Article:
From the Dallas Zoo via reader Michael, we have a video posted on May 31. I seem to remember that baby hippos are born underwater and can swim before they walk, so if that’s true this is not the first time the baby was actually in water. It’s the first time in the public habitat. And it’s ineffably cute. I am dragging and dispirited today, so this is what you get. Tomorrow, if anyone’s in the mood for a science post, I have a fossil ammonite in amber to tell you about. Ammonites are marine creatures, while amber is fossilized tree resin. Figure out how that happened? You have about 19 hours to formulate an answer.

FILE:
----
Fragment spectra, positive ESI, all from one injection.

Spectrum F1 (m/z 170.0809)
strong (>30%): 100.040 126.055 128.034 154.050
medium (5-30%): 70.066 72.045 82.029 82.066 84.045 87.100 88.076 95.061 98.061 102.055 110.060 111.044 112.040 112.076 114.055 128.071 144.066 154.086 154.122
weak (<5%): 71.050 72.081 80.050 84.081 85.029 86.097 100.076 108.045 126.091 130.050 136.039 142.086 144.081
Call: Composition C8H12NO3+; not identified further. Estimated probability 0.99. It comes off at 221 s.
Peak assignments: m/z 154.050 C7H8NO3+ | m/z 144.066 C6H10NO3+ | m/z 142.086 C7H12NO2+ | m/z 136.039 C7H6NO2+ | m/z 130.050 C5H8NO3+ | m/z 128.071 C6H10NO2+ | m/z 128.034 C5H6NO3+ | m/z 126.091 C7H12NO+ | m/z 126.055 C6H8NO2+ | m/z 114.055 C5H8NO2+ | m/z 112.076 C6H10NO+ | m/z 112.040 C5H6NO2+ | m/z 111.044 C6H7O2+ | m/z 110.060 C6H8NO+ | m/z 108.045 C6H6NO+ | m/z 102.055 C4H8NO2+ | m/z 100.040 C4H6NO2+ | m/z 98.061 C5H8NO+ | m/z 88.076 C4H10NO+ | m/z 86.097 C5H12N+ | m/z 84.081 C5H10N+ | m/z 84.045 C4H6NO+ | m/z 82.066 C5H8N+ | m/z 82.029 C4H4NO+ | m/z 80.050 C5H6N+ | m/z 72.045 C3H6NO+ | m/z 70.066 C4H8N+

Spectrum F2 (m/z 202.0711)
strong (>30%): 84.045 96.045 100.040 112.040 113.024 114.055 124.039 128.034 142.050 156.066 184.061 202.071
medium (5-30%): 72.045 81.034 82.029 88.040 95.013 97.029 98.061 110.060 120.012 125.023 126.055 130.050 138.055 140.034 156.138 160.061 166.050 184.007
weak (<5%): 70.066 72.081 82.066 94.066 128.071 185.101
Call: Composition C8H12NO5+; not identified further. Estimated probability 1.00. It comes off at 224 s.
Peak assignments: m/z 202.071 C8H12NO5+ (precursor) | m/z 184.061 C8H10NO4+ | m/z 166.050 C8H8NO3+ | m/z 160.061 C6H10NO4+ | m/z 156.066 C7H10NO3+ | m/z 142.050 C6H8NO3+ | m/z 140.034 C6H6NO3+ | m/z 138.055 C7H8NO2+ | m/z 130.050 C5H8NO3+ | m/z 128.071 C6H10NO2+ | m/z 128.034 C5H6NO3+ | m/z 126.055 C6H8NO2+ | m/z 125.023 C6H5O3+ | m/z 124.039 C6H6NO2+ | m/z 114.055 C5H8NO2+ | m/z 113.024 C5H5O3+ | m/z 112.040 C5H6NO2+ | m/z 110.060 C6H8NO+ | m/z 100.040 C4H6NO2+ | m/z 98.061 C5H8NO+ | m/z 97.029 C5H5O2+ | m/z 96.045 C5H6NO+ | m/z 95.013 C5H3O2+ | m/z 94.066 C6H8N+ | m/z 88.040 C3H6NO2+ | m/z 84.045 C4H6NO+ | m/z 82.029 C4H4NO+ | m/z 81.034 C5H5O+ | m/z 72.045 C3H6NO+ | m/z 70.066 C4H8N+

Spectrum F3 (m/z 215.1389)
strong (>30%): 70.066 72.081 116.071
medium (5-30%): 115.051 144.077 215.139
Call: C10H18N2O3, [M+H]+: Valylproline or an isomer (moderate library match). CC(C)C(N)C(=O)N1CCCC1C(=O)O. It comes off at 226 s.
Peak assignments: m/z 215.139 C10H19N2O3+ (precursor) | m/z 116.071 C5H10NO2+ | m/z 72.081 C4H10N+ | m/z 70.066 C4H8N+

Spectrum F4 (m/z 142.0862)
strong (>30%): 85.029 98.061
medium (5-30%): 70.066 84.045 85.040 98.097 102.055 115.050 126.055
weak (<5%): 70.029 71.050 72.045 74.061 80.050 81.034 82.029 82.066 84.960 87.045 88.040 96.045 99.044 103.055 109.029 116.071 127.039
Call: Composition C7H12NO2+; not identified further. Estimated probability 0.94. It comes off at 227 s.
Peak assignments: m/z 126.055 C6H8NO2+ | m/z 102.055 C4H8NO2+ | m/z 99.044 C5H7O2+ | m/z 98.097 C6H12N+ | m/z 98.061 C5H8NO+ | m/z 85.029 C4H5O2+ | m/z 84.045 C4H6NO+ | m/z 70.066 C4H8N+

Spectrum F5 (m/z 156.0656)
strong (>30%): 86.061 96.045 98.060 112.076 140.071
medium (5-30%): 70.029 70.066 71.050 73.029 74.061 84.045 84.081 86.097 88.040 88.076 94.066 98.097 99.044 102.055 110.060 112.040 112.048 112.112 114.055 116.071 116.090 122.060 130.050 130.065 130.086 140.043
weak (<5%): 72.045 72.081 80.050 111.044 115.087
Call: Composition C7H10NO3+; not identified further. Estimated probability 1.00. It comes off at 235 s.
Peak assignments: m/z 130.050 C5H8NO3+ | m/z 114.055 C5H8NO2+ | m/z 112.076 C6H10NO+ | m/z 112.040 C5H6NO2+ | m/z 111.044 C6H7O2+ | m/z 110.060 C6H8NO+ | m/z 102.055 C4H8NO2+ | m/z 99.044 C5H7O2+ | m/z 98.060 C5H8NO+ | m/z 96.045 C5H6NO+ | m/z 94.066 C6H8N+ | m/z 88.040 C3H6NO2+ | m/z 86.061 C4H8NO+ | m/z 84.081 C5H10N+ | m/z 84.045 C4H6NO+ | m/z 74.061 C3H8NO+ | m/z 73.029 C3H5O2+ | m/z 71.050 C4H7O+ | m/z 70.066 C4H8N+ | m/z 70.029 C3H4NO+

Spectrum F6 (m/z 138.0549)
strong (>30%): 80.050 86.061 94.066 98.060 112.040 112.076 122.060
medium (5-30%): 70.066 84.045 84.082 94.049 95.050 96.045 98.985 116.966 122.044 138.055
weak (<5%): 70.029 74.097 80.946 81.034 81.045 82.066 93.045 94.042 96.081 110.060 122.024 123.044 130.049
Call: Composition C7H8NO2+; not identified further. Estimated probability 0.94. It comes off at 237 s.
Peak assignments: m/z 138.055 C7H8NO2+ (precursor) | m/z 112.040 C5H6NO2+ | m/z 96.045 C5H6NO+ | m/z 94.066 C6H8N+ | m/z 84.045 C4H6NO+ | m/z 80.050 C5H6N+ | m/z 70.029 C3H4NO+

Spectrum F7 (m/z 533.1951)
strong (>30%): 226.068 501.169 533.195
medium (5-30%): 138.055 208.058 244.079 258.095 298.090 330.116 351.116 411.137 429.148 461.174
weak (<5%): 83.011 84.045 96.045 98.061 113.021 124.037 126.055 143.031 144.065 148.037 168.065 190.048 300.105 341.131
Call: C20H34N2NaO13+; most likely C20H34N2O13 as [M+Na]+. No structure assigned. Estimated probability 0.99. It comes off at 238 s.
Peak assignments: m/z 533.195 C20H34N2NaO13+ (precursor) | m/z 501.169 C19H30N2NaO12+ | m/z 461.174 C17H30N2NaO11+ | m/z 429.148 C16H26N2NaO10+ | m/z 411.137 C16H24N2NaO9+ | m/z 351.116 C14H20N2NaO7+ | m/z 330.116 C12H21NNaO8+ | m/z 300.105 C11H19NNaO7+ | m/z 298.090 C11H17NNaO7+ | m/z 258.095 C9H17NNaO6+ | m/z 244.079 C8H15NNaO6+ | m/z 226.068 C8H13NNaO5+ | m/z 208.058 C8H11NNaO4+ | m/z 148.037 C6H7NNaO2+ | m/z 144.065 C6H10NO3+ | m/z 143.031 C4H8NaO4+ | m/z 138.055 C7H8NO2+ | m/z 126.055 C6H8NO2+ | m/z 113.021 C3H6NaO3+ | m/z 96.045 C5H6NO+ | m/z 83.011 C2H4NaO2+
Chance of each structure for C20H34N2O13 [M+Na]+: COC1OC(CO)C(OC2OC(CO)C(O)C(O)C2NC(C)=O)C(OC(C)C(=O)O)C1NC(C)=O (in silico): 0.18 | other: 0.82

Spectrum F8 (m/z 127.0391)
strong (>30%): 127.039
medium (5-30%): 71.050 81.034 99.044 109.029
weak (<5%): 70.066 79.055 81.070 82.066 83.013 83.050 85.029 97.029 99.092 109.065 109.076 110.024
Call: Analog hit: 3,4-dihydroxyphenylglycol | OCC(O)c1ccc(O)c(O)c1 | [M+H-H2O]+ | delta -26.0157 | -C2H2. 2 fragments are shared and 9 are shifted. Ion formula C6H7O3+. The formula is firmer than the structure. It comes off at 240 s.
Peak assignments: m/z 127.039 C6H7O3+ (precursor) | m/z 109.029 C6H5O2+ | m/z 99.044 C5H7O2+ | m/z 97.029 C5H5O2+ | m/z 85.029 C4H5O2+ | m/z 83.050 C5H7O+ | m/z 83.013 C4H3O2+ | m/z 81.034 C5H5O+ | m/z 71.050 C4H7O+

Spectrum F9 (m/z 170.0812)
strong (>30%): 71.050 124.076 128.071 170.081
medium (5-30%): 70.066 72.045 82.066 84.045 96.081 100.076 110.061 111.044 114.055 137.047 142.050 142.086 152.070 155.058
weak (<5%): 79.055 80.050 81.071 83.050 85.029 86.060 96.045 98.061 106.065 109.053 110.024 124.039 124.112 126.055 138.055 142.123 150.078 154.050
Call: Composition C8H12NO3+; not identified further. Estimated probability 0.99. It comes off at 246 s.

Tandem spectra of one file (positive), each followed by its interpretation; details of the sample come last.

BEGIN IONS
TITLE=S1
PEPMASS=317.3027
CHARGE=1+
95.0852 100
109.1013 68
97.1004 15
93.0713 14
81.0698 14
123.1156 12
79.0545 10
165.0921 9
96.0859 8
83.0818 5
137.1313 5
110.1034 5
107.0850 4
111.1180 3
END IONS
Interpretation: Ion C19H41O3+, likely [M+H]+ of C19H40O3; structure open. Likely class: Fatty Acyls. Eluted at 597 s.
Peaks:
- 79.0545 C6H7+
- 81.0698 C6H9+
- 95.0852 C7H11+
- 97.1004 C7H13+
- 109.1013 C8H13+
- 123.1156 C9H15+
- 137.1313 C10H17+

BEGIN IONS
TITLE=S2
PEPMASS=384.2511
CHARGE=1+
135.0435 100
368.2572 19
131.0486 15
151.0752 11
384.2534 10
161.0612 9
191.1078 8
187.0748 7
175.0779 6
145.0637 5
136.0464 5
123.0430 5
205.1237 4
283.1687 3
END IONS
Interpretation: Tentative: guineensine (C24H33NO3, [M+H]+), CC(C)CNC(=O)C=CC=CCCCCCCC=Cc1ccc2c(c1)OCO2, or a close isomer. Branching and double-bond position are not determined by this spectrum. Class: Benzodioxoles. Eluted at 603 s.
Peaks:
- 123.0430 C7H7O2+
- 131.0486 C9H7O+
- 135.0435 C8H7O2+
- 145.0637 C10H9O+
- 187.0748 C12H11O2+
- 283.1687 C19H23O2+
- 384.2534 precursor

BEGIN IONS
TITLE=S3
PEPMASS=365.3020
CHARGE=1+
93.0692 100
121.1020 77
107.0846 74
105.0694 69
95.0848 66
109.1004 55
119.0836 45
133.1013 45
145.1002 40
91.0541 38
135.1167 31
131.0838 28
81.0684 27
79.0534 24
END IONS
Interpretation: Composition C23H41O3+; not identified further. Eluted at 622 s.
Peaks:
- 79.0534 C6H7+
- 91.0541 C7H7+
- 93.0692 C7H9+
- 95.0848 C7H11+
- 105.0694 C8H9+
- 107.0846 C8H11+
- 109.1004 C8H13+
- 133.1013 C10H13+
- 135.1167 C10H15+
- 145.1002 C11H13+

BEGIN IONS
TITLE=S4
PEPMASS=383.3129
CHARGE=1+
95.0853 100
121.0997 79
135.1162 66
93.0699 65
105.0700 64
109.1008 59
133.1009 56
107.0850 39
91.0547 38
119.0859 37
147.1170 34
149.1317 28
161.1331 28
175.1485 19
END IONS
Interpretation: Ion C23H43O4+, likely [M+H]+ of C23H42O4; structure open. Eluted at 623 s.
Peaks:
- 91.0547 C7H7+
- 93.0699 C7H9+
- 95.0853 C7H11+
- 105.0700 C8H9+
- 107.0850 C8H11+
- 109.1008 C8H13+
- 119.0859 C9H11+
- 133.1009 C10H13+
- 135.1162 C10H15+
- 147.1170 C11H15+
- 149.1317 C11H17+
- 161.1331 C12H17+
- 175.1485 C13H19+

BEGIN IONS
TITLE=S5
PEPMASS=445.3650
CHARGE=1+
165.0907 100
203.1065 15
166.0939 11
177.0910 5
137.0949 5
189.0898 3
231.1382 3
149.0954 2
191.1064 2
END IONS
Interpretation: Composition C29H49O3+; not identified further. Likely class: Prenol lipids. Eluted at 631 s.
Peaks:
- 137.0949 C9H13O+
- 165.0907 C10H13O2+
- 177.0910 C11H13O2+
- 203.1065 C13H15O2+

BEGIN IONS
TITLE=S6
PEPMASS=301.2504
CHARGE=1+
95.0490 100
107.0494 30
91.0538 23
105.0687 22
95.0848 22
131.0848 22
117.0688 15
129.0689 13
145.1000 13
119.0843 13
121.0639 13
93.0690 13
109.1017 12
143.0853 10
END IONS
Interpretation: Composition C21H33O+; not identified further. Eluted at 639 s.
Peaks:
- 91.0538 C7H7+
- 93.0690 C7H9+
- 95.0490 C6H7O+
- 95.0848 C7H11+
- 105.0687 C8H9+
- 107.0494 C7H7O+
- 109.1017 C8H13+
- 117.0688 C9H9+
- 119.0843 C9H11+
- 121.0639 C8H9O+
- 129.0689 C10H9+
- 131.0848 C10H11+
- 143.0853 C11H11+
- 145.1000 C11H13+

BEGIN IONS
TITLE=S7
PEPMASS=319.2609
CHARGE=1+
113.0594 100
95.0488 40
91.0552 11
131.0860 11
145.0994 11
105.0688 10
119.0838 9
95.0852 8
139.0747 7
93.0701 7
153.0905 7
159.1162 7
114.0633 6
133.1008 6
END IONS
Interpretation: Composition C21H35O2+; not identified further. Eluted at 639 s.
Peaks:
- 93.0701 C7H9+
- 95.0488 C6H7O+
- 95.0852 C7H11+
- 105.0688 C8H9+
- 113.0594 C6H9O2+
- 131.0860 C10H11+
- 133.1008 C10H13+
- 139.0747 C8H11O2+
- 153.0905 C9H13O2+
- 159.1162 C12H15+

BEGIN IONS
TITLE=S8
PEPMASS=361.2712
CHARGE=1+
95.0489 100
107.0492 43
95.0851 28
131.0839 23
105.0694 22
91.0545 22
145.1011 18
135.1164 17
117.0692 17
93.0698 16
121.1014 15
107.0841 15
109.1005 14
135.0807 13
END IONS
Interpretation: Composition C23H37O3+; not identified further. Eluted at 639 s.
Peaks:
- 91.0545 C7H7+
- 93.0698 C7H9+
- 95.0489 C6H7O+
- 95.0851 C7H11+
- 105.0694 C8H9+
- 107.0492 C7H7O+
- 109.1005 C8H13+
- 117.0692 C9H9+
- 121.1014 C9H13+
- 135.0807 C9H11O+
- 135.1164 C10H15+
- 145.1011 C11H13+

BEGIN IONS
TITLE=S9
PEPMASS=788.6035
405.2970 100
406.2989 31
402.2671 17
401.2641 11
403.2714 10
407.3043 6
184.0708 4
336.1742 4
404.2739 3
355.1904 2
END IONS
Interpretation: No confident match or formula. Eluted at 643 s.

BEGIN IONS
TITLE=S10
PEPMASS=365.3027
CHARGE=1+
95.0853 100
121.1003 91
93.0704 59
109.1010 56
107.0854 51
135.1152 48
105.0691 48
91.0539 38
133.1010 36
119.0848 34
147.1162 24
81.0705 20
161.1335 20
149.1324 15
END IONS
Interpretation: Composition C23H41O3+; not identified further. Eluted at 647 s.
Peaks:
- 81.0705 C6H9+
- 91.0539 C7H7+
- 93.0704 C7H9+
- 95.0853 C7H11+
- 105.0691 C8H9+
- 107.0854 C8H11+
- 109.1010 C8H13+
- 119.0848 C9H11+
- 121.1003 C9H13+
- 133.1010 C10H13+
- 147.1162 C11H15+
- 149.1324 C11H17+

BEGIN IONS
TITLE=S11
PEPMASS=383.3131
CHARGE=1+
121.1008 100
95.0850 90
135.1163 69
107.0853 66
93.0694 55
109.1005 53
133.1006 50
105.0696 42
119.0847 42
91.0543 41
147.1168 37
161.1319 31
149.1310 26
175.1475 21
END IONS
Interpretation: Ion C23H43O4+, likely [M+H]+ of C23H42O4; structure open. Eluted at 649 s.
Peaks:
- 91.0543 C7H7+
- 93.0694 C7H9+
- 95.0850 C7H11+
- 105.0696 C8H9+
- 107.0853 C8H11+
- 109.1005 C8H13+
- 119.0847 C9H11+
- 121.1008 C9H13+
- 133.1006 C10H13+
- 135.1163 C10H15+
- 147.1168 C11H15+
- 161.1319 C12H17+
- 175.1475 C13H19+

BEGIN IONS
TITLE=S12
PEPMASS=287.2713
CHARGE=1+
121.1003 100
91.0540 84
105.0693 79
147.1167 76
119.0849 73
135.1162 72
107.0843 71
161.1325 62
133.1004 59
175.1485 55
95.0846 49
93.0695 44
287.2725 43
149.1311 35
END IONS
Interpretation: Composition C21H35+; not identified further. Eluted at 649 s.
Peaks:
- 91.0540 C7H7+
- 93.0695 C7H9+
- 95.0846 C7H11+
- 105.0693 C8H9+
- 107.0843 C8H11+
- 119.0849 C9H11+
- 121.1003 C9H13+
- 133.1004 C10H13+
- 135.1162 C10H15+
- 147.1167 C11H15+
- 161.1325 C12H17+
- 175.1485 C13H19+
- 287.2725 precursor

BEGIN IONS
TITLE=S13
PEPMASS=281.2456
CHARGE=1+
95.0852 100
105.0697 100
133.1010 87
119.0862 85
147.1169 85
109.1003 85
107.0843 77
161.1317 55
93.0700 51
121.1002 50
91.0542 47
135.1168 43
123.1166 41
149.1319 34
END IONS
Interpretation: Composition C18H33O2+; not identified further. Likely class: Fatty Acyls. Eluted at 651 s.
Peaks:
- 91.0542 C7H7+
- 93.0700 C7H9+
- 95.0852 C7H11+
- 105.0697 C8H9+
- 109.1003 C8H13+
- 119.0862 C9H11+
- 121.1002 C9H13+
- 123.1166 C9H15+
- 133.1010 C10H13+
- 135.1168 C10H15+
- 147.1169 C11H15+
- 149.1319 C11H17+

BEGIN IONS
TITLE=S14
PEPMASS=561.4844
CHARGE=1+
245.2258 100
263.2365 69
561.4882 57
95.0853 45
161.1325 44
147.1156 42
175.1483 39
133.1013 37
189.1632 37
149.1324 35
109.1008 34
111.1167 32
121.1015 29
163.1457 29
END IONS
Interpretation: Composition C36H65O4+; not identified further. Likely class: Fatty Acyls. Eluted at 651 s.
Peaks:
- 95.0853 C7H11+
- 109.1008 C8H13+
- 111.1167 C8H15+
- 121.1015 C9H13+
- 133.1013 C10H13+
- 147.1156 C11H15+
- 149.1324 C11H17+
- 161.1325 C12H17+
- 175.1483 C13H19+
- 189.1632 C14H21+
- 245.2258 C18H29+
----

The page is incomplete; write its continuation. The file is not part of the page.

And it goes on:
At least you can learn several biological facts:
1.) There are two species of hippo: the common hippo (this one), Hippopotamus amphibius, common in sub-Saharan Africa, and the pygmy hippo, Choeropsis liberiensis or Hexaprotodon liberiensis, which is in a different genus. Pygmy hippos have a much more limited distribution, and are found only in Liberia, the Ivory Coast, and Guinea.
2.) Hippos are the closest living relative of whales, with their common ancestor splitting from that of all modern whales about 53 million years ago.
Okay, here’s the short but endearing video. While adult hippos are interesting, baby hippos are ineffably cute (remember Fiona?) The YouTube notes: